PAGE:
Google Moves to Thwart Recession with Quality Score Changes
Google has repeatedly assured us that the recession hasn't burst its search advertising bubble, and the company's third-quarter earnings seem to bear this out. That doesn't mean Google isn't taking steps to make sure it maintains its ad sales.
The company Oct. 30 announced two changes to enhance how its algorithm calculates ad quality scores and ranks ads.
Google will soon update a portion of its quality score algorithm, which along with bid amounts helps accounts for ad position, to ensure more accurate quality scores for advertisers. This will provide "high-quality advertisers" with better ad positions and provide more relevant ads to searchers.
The second upgrade is that Google will show more ads above the search results, which will make those ads more prominent than those placed alongside the page. How is this different? Amanda Kelly of Google's Inside AdWords team wrote in a blog post:
To appear above the search results, ads must meet a certain quality threshold. In the past, if the ad with the highest Ad Rank did not meet the quality threshold, we may not have shown any ads above the search results. With this update, we'll allow an ad that meets the quality threshold to appear above the search results even if it has to jump over other ads to do so.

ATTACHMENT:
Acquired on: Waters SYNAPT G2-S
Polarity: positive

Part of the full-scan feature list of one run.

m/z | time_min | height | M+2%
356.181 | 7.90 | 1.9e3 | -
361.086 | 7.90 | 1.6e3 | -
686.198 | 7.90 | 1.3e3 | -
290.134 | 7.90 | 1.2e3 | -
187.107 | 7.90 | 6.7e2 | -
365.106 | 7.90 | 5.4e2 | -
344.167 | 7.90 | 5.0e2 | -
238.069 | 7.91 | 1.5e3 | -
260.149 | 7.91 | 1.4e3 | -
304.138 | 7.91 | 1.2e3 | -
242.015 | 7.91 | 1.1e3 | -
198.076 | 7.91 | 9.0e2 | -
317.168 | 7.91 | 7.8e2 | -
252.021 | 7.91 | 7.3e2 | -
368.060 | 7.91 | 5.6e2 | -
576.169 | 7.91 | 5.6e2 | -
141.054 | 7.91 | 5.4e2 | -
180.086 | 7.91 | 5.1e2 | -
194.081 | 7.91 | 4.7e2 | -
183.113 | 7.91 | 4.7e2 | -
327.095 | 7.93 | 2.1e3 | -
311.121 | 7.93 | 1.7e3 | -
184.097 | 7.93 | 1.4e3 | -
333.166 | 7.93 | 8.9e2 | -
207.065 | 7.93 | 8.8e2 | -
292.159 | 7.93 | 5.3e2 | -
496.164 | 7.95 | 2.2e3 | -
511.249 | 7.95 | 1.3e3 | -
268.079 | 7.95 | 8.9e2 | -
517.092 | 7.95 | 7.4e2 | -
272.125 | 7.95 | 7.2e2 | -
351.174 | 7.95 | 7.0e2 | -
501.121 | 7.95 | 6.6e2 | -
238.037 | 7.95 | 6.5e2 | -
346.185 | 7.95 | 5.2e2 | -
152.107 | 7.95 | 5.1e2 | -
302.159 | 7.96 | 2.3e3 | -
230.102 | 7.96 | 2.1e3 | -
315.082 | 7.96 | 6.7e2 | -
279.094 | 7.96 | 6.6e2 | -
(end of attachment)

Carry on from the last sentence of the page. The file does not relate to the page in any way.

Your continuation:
So if the ad in position No. 2 on the right side of the page has a high enough Quality Score to appear above the search results, it can leapfrog the No. 1 ad and appear above the search results. This levels the playing field a bit for advertisers that place second.
These changes, which TechCrunch and Search Engine Land also discuss here, may cause "changes to your ad position, spend and performance," Kelly said. If that isn't a nice nod to Google's advertisers, I don't know what it is. Google said the changes are to come soon, in time for holiday advertising spending.
The enhancements signal that Google is thinking hard about ways to keep advertisers investing in Google's search ad programs even as ad sales are allegedly falling around us. Google is already sitting pretty; this move helps ensure that Google is helping to protect advertisers' investments.
If you need any more evidence of this, read Peter Kafka's post on AllThingsD.com, where he publishes a note from Google's AdSense sales team imploring its publishers to hang tough in the face of an increasingly chilly economic climate.